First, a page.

The Future of American Manufacturing: Bringing Semiconductors and Chips Home

Recent global events and ongoing challenges from COVID-19 have created persistent global supply disruptions—proving the need for a stronger, more resilient domestic supply chain.

A variety of U.S. businesses and corporations are starting to consider the repatriation of overseas manufacturing jobs to protect themselves from the risks of relying on manufacturers across the ocean, including:

  • Delayed shipments
  • Increased freight and materials costs
  • Product shortages and depleted inventories
  • Longer lead times
  • Labor issues
  • Quality control issues
  • Theft of intellectual property

These risk factors not only hinder the internal manufacturing services, but also pass down unwanted delays and costs to the customers and end users. “We’ve definitely seen a pretty big increase in lead times for certain metals, specifically copper,” said Cody Bolstad, Materials Coordinator/Buyer for Fotofab. “Normally, we could get copper in two to three weeks, but now it can take up to six months.”

Relaunching American-Made Semiconductor and Chip Components

One strategy to strengthen the U.S. supply chain, and mitigate risk, involves focusing our manufacturing efforts on semiconductor and chip production rather than only research and development.

Semiconductors are at the heart of all our communication networks—They power our advanced technologies and are closely linked to military, space, and aeronautical communications development, which support a quarter million U.S. jobs.

According to Intel, the U.S. share of global semiconductor manufacturing has declined from 37% in 1990 to 12% today, “undermining U.S. technology leadership with significant economic and national security implications.”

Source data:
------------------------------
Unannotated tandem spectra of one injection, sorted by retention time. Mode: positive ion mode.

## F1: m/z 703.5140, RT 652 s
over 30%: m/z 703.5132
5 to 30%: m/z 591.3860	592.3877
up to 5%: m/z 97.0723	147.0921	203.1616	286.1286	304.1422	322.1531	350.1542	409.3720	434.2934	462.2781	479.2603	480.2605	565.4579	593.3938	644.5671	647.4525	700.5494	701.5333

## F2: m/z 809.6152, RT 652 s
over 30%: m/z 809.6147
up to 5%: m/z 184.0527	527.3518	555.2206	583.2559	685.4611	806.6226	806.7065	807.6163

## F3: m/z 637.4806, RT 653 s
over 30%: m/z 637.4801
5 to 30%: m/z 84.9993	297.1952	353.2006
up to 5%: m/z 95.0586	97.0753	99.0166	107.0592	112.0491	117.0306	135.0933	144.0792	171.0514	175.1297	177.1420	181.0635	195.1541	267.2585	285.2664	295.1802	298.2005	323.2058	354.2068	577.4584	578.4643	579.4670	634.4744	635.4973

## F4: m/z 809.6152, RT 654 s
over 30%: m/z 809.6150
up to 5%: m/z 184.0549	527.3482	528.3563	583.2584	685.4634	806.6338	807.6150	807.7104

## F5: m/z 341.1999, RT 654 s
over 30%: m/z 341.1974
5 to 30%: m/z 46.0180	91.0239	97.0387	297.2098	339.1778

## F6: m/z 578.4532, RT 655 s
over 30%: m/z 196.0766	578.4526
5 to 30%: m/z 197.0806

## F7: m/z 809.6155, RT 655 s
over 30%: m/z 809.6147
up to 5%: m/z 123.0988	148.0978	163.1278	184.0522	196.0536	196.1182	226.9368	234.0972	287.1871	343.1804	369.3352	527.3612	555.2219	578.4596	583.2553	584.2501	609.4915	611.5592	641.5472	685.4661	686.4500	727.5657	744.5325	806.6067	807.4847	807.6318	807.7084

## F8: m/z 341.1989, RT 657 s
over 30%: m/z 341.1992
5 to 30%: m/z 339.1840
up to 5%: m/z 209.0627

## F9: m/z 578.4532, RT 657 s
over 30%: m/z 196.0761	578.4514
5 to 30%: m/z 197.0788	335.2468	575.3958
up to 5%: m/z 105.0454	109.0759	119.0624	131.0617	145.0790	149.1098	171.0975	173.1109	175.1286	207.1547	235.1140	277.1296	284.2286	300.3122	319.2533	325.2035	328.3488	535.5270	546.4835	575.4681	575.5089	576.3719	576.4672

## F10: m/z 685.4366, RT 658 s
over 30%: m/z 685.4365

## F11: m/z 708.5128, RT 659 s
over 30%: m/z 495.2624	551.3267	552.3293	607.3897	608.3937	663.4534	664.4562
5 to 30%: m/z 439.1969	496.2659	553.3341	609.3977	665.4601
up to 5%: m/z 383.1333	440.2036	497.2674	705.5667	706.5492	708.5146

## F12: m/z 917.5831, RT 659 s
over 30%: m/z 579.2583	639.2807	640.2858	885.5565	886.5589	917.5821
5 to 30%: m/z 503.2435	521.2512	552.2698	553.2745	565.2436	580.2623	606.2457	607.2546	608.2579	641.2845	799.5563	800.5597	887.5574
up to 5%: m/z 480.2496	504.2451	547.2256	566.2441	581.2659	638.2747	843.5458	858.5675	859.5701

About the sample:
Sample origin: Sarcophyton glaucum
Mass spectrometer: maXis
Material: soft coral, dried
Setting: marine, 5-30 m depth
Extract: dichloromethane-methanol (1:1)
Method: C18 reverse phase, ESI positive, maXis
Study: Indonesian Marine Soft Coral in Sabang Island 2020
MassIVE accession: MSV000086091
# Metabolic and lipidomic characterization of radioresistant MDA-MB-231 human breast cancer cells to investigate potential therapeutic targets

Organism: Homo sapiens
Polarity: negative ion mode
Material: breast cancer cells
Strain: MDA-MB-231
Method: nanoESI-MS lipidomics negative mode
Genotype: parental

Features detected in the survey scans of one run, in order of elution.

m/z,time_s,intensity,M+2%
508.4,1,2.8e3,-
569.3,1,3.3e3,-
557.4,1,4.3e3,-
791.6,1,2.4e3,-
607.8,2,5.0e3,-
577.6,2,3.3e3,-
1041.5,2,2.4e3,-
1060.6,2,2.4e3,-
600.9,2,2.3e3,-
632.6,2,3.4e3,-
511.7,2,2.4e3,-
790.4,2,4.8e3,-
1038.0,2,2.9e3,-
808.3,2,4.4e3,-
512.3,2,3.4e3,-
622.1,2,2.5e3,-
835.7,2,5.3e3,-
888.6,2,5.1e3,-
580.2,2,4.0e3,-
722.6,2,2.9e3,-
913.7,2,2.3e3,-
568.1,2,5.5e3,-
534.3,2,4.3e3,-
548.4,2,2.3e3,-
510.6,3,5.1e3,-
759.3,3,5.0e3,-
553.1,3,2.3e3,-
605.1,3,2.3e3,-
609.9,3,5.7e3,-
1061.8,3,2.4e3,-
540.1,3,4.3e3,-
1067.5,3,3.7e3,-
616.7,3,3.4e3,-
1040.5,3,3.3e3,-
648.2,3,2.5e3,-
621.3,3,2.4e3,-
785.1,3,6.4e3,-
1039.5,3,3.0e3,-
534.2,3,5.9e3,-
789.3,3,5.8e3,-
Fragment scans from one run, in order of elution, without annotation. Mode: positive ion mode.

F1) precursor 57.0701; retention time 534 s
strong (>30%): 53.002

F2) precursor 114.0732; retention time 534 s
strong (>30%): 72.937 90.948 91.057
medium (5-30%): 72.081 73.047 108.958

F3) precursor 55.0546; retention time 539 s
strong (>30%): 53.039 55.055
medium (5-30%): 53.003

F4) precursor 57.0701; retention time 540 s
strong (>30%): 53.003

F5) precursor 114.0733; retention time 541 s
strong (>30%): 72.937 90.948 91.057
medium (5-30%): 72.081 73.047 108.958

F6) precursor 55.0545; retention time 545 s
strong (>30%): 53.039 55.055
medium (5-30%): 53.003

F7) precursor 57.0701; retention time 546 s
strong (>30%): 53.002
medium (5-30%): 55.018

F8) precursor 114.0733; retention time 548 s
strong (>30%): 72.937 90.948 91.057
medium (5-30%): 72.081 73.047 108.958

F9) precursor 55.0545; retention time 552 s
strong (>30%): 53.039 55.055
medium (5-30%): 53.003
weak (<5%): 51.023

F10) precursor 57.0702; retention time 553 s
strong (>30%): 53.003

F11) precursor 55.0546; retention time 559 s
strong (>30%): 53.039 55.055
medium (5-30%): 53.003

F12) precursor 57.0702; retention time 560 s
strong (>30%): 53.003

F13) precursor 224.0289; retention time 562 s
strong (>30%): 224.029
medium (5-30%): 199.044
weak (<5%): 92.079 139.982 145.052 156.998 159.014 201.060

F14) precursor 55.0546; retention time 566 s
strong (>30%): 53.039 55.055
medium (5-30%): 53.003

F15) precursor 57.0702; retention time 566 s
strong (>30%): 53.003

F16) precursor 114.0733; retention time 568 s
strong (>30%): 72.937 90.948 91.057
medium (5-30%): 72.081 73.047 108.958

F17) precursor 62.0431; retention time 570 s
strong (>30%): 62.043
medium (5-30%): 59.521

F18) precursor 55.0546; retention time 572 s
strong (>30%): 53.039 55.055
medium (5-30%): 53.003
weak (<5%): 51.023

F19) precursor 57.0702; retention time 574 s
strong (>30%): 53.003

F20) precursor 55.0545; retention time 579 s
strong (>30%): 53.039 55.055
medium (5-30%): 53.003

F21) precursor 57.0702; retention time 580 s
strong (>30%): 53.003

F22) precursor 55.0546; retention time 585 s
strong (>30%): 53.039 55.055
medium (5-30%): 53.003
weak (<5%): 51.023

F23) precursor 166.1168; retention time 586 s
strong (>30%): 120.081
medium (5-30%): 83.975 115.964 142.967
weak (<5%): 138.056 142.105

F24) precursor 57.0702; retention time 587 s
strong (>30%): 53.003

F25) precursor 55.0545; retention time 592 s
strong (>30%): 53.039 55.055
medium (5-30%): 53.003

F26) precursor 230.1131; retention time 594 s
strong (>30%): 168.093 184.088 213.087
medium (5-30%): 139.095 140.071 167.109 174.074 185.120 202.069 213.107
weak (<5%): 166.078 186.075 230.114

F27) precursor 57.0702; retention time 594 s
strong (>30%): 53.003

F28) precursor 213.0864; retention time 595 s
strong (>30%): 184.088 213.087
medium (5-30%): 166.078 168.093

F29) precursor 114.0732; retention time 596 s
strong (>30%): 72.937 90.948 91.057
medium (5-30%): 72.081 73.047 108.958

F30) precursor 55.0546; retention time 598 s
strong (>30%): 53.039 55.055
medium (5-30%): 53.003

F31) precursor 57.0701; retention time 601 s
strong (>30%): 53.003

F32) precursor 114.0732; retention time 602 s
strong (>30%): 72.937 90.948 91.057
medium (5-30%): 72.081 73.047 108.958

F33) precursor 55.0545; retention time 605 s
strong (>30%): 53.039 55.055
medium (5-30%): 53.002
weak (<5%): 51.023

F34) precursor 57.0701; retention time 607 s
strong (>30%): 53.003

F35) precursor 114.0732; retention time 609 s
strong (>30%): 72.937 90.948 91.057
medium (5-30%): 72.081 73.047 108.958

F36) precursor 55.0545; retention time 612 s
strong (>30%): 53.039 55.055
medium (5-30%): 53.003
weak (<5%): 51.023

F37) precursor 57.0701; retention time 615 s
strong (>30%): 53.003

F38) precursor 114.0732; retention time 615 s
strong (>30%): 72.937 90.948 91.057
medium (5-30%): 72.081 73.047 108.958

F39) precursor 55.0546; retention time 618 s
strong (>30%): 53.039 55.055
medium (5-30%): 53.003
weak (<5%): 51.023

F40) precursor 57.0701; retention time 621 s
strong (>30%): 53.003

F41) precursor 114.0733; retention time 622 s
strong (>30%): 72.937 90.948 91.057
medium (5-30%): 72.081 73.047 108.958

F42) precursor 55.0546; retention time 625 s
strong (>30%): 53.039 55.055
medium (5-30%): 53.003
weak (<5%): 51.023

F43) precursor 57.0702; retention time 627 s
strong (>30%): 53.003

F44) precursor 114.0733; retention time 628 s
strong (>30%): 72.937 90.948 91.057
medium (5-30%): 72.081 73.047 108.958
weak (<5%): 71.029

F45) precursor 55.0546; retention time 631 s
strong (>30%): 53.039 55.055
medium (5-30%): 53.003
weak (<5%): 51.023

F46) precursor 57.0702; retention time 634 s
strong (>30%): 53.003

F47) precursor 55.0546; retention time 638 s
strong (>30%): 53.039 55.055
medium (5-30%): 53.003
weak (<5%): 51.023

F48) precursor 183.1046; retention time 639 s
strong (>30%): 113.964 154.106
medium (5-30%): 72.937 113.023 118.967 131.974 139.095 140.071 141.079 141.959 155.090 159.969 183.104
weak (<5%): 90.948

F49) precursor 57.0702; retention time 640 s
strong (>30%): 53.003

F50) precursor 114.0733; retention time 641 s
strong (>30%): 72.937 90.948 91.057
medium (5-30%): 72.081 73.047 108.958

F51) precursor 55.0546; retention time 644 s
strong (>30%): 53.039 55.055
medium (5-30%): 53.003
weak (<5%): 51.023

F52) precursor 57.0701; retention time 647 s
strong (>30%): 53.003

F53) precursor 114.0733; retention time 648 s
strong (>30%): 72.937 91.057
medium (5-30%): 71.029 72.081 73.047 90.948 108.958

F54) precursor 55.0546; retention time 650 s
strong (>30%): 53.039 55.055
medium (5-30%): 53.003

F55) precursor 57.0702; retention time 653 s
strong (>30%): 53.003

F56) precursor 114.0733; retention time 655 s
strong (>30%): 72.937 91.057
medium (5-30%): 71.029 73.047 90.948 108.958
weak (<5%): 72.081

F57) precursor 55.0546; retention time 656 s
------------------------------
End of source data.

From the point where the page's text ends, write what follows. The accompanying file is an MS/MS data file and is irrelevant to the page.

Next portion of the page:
Those who invest in semiconductor production are given a competitive advantage in key technologies such as artificial intelligence and high-speed communications.

The Benefits of Reshoring Semiconductor and Chip Production

Companies that outsource their production needs to manufacturers overseas do so because of lower labor, environmental, and materials costs. However, recent disruptions in the supply chain virtually eliminate any cost advantages, and companies are being exposed to “multiple vulnerabilities including inconsistent product quality and costly port slowdowns.

By reshoring the manufacturing processes of semiconductors and chips, companies can increase their agility, shorten their lead times, reduce their inventories, meet fluctuating delivery requirements, and respond quickly to their customer demands.

“What is better for a buyer or engineer facing disruptions in the supply chain than a supplier that can provide alternative options; but also take it one step further and provide a complete turnkey solution that can save them costs as well as time,” asks Anthony Giampapa, Director of Sales at Fotofab.

Reshoring also provides opportunities for companies to be closer to their suppliers and facilitate more collaborative working relationships that are better for protecting their intellectual property and expanding their overall manufacturing ecosystem, especially with higher-volume projects.

Other advantages bringing semiconductor manufacturing home include:

  • Increased employment opportunities
  • Reduced trade deficit and stronger economic stability
  • Expanded innovation and competitive advantages
  • Improved quality control and production processes
  • Reduced risks and time zone differences
  • Accelerated time-to-market
  • Streamlined distribution of goods
  • Strengthened national security

How Photochemical Etching Fits the Semiconductor Reshoring Initiative

As more companies bring their production back to America, one technique to consider for the complex semiconductor design process is photochemical etching. Chemical etching is suitable for various metals, including stainless steel, copper, gold, and silver.

Intricate, complex designs that are burr- and stress-free can be manufactured within as little as one week turnaround times, generally at lower costs compared to CNC machining and laser etching. The process also adapts effortlessly from one-off prototypes to high-volume production runs.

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